Highly Protected Risk (HPR) Defined

From a property insurance standpoint, a Highly Protected Risk (HPR) is a property that highly specialized property insurance underwriters have determined to be subject to a lower-than-normal probability of loss by virtue of its fire-resistive construction, limited exposure from onsite and offsite hazards, specialized fire protection equipment, abundant source of water for firefighting purposes, support from emergency responders and management’s commitment to fire prevention and loss control.

HPR is an underwriting designation assigned to a property by insurers after an exhaustive examination of the physical risks involved, a detailed inspection of the property, and an interview with the facility management to confirm that aggressive measures are taken to implement and maintain the defined standards.

For the most part, HPR insurance is underwritten by specialized insurance carriers. One of the critical expectations on the part of the underwriters is that management is committed to the “HPR approach.” This forges a strong partnership between the carrier and the insured that emphasizes proactive loss mitigation in constructing, managing, and using property assets. The benefit to the insured is generally a better quality insurance contract, more exacting terms and conditions, assurance of liability limits, and more favorable premium pricing. The benefit to the carrier is a lower exposure to loss and an improved understanding of premium income and property underwriting portfolio return on capital.

HPR – History

The origins of the HPR concept go back to the late 1880s when the prevalence of catastrophic fire losses at textile mills in New England caused factory owners to create mutual insurance companies to provide indemnification for a member’s fire loss. These were commonly known as the Factory Mutual (FM) System.

The notion that automatic protection would reduce fire losses caused the invention of the first automatic fire sprinkler. Having automatic protection that required design, installation, testing, and maintenance was the beginning of the philosophy that automatic protection, along with good safety practices, would benefit all the mutual company members.

The HPR insurance concept continued to evolve throughout the 20th century, with the consolidation of the New England mutual companies and the formation of competing organizations.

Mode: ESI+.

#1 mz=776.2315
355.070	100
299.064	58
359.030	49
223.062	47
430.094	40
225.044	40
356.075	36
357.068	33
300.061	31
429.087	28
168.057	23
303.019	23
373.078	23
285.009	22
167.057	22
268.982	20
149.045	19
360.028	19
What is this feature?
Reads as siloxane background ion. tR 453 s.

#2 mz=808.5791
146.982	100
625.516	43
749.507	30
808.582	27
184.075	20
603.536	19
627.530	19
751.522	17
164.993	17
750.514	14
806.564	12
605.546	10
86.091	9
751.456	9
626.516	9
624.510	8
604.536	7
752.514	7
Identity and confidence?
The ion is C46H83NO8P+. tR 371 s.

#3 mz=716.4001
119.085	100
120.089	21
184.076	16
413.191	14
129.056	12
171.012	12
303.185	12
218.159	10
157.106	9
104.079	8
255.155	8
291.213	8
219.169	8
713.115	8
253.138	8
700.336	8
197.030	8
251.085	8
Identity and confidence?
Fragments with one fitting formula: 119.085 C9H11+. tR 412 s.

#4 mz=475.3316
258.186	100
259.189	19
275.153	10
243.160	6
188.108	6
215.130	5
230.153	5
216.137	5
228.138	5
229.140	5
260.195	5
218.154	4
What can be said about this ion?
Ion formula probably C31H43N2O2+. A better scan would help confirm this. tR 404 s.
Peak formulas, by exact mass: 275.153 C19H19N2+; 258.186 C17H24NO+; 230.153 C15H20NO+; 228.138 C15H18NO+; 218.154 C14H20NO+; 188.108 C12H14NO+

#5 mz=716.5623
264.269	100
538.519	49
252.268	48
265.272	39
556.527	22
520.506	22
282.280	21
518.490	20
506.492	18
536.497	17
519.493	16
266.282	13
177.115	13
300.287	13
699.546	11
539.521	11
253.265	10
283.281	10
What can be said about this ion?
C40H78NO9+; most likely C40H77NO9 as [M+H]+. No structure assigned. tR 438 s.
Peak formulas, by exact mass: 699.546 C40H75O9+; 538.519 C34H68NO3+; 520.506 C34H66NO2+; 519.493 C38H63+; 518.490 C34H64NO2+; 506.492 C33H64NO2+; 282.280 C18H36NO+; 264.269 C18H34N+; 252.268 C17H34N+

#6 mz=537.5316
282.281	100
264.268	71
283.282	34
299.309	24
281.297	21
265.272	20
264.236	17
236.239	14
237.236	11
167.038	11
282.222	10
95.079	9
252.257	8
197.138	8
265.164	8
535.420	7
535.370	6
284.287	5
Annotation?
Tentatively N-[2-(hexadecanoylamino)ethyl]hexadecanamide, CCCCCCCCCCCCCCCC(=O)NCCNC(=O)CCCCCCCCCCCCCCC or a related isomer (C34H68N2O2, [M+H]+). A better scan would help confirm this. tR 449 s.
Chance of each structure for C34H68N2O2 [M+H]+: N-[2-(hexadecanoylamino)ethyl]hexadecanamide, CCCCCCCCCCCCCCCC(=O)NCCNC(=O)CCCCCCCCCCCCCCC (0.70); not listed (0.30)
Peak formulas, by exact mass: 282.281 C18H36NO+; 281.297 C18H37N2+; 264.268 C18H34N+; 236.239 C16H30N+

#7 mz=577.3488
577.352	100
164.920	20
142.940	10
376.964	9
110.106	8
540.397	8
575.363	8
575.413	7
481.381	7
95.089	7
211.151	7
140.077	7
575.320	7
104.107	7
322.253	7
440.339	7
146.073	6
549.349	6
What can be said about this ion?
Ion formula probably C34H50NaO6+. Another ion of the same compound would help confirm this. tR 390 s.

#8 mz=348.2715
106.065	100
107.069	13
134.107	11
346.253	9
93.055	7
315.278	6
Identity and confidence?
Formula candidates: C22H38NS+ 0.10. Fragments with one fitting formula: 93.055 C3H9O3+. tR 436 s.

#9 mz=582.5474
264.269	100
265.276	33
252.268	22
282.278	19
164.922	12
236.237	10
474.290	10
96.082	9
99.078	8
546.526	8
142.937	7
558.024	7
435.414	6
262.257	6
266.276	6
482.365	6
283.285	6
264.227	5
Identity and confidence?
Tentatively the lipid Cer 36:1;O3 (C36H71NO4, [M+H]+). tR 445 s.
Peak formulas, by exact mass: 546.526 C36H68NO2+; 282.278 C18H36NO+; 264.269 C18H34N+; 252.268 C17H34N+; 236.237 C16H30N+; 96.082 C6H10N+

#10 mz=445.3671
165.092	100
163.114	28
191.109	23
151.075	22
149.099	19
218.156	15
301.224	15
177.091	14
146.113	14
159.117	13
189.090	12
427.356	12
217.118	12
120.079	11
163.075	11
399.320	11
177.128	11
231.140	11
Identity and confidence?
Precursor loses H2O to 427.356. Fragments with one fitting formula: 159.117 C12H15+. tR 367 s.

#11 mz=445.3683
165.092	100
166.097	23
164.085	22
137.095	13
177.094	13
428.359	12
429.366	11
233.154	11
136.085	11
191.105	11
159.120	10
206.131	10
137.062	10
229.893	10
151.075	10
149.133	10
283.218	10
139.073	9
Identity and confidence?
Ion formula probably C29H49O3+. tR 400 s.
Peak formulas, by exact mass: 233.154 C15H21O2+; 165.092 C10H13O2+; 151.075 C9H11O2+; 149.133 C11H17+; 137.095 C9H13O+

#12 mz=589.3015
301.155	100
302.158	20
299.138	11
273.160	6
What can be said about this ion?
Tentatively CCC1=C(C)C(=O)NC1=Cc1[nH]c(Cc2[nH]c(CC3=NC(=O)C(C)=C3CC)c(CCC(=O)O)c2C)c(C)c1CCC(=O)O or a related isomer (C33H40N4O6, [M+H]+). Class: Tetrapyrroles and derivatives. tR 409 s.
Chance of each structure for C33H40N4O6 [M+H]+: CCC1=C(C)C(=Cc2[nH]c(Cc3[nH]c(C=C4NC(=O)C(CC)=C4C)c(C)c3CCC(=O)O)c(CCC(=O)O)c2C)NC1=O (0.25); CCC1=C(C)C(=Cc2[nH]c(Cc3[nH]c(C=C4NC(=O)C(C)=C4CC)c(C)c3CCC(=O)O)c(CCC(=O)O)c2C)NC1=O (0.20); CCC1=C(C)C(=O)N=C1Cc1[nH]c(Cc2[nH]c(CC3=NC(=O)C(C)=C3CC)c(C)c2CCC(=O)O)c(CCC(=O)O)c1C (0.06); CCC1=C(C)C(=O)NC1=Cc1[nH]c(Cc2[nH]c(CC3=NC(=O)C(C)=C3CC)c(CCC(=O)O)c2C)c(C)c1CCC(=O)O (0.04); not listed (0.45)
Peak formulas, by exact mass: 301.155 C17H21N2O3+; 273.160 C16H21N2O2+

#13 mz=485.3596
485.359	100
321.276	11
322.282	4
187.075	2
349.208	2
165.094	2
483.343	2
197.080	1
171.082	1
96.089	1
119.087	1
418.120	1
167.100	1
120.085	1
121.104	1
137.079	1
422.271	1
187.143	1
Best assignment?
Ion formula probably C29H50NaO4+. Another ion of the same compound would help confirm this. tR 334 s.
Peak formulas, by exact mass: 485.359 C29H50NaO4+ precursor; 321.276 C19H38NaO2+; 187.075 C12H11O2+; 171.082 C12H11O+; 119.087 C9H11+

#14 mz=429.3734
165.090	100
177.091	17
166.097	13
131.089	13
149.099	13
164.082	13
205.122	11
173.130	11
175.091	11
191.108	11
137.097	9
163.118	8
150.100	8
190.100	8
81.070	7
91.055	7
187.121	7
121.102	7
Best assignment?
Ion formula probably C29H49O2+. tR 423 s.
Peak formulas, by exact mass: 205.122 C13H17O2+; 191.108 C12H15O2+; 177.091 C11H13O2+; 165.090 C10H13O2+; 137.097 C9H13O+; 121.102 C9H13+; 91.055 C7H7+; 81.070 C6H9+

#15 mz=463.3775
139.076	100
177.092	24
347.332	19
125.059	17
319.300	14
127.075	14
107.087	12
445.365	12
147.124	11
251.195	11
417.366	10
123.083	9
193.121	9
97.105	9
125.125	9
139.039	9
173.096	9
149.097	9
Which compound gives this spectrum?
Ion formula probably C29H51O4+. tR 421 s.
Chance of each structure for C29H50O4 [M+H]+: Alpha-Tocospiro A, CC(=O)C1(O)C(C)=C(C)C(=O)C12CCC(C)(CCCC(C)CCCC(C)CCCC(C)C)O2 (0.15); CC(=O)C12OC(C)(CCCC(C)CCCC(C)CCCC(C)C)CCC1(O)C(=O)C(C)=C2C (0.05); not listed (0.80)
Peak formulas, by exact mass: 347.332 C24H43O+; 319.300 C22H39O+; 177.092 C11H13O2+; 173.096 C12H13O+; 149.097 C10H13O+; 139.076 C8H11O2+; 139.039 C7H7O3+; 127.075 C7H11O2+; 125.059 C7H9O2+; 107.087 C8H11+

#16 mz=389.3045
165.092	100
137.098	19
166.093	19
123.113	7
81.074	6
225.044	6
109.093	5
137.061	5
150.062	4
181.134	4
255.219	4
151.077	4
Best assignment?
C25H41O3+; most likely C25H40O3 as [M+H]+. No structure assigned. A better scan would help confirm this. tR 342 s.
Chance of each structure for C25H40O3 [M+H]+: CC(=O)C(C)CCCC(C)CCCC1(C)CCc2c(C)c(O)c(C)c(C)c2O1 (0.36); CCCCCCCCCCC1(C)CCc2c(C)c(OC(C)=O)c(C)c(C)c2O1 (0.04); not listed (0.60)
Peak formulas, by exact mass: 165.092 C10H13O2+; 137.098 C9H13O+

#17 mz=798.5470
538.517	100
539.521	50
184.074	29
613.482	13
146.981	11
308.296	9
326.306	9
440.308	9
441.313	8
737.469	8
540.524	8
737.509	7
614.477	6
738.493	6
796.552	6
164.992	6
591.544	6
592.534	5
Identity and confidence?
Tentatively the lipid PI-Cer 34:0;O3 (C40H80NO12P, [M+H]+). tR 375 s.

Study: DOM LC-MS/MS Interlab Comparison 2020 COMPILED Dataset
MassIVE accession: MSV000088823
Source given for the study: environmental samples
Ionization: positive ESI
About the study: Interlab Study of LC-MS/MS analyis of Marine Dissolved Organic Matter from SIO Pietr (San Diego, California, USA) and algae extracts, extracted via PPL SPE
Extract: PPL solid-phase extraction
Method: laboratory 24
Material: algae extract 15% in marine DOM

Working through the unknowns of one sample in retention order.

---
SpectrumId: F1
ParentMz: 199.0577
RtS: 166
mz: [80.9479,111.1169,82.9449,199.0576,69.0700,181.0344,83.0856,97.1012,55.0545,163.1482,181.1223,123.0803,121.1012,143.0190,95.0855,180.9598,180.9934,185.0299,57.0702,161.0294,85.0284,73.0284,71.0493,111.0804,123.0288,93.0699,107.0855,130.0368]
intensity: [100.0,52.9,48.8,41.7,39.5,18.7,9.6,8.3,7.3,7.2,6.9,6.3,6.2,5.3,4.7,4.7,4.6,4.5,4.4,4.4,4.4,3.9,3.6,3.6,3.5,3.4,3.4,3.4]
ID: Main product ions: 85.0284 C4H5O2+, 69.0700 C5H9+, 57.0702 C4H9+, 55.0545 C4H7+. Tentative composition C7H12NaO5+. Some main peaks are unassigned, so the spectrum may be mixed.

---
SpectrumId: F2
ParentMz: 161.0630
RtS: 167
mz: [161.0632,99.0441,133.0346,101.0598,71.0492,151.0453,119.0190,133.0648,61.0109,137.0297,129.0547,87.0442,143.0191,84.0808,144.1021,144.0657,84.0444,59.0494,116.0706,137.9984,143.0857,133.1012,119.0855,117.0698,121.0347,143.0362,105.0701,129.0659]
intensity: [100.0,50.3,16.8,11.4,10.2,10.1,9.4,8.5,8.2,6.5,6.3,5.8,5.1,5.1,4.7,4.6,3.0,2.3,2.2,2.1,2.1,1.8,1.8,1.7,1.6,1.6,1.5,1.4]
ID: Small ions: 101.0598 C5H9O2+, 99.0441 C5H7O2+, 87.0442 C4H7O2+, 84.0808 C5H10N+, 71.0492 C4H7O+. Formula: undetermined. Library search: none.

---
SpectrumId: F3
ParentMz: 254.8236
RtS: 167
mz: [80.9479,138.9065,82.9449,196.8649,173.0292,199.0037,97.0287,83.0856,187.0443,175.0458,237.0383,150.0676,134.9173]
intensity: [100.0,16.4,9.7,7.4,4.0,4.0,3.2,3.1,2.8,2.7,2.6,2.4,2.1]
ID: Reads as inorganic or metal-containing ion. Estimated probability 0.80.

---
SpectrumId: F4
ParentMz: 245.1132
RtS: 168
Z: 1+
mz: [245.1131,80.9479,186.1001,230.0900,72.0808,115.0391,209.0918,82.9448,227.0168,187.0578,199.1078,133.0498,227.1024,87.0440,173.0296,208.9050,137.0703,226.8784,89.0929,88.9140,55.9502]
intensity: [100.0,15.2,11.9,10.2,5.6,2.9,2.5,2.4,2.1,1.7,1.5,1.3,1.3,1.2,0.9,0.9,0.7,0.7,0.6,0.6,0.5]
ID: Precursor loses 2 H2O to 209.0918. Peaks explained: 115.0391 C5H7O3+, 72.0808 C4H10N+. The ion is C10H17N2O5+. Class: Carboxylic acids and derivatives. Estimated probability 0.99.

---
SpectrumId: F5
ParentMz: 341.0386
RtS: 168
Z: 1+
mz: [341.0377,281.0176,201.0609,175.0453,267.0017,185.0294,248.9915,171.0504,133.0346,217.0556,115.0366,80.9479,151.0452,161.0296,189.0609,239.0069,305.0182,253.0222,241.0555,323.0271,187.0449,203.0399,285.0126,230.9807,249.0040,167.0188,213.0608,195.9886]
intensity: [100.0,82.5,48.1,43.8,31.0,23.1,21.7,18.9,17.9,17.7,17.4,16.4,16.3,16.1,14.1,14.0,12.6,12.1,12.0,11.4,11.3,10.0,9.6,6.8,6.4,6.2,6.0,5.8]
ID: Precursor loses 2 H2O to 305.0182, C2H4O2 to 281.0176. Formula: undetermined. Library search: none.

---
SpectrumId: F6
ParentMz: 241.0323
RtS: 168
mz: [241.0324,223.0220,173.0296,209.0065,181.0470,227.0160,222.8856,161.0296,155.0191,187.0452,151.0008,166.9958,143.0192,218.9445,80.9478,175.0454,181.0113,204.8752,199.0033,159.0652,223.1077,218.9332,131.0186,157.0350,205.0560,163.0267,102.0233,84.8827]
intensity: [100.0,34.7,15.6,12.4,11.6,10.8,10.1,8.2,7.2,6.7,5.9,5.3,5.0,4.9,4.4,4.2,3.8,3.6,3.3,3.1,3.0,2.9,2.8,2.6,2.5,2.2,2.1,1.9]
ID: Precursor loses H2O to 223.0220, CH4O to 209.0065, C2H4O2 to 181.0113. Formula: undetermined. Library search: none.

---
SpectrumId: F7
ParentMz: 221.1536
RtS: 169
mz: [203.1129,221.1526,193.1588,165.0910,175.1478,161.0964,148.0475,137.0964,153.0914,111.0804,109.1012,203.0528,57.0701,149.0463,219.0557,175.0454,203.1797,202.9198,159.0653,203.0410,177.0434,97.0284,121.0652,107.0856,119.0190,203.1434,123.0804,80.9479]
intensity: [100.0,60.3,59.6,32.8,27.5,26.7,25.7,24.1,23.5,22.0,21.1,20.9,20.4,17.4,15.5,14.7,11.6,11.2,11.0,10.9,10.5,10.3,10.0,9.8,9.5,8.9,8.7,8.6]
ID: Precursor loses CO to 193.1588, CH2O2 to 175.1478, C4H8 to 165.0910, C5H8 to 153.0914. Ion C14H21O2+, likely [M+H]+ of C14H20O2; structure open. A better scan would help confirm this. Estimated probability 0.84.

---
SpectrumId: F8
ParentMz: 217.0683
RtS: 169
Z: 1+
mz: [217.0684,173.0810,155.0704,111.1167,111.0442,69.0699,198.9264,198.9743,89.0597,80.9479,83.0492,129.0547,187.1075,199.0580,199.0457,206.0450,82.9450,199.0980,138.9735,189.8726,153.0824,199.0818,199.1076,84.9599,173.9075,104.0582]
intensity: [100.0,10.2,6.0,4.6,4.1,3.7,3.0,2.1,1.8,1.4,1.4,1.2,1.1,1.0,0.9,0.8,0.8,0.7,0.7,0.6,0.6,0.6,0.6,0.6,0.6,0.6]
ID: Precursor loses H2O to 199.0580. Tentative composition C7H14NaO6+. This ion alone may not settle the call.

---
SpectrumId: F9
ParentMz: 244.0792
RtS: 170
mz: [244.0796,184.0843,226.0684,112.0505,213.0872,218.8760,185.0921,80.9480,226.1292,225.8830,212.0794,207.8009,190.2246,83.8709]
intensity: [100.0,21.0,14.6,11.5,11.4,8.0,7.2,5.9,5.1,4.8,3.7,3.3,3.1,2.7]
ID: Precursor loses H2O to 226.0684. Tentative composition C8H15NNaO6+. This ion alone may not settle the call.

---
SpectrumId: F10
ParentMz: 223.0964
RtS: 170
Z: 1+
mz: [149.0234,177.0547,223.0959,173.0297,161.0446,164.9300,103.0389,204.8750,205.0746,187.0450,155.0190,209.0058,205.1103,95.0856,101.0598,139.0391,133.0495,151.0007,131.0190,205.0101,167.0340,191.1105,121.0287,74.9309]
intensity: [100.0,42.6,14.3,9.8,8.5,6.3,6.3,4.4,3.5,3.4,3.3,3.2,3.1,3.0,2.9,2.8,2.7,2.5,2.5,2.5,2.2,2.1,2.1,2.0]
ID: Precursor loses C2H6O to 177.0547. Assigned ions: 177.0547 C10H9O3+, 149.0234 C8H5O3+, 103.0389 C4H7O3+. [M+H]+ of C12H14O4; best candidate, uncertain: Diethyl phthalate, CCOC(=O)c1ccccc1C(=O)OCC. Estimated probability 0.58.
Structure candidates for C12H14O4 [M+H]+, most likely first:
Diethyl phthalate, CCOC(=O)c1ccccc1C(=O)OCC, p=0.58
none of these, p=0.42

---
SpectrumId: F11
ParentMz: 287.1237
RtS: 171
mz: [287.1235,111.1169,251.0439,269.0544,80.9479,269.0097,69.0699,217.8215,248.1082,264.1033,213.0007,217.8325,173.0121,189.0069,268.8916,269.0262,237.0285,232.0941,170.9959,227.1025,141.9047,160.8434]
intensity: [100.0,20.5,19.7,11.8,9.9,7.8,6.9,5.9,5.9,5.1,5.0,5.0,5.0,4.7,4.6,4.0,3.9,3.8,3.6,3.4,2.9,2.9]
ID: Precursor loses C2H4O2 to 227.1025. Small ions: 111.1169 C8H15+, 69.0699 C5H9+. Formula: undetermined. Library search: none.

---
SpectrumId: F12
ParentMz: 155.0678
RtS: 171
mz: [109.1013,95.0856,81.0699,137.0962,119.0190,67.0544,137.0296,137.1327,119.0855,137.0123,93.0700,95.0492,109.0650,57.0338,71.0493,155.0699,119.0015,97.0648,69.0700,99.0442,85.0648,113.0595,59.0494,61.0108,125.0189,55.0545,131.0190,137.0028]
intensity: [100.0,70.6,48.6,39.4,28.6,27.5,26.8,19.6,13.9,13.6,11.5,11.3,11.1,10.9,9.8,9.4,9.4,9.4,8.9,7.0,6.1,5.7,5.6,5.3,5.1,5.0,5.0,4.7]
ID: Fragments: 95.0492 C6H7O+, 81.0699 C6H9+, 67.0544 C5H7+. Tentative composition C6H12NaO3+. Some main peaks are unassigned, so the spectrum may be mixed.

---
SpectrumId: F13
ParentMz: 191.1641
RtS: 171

The industry base spread from textile origins to other manufacturing classes, as well as to retail, office, and institutional entities, with a business focus on reducing losses and the associated reduced premiums.

HPR Carrier Innovation

As an example of innovation concerning the HPR concept, in the 1950s, a fully sprinkled automobile transmission plant burned to the ground because it had a flammable roof membrane. Research by HPR insurance companies resulted in the design of a membrane and roof deck that contributes nothing to the fire loading and is resistant to wind forces. Other innovations have been validated in countless loss control analyses and investigations, resulting in the development of the National Fire Protection Association (NFPA) codes/standards and Factory Mutual (FM) data sheets that provide protection systems, building design, and rack storage guidelines. These design guidelines are used with system and equipment testing by recognized agencies. Often, products and systems are listed by Underwriters Laboratories (UL).

HPR – As it Applies to Risk Management and Businesses

Protection systems and superior building construction are of little value unless combined with a management attitude focused on preventing losses.

Management’s attitude toward loss control is the cornerstone of any culture of safety and the foundation of success for safety and loss prevention. If the companies management demonstrates interest in and, in fact, mandates attention to maintenance and testing of fire protection systems, implementation and monitoring of human element factors, such as cutting and welding permit programs and routine self-inspection, and approval for spending to achieve optimum levels of protection and high quality of building construction and internal systems the insurance costs are lower and the likelihood of losses are also reduced.

The advantages to the company in embracing the HPR concept as part of the risk management culture are numerous:

  • The company culture of safety focuses directly on maintaining the safety of its customers and employees. Reducing the frequency and severity of property loss has a direct and favorable effect on safety in the company’s workplace, affecting both colleagues and customers.
  • Todays business environment is very competitive. By aggressively embracing the HPR concept, management is reducing the amount of risk that the company faces from a revenue stream perspective, which is otherwise called business interruption.
  • Lower exposure to losses within the retention level.
  • Lower property premiums.

Greater likelihood of retaining property coverage in a hard market.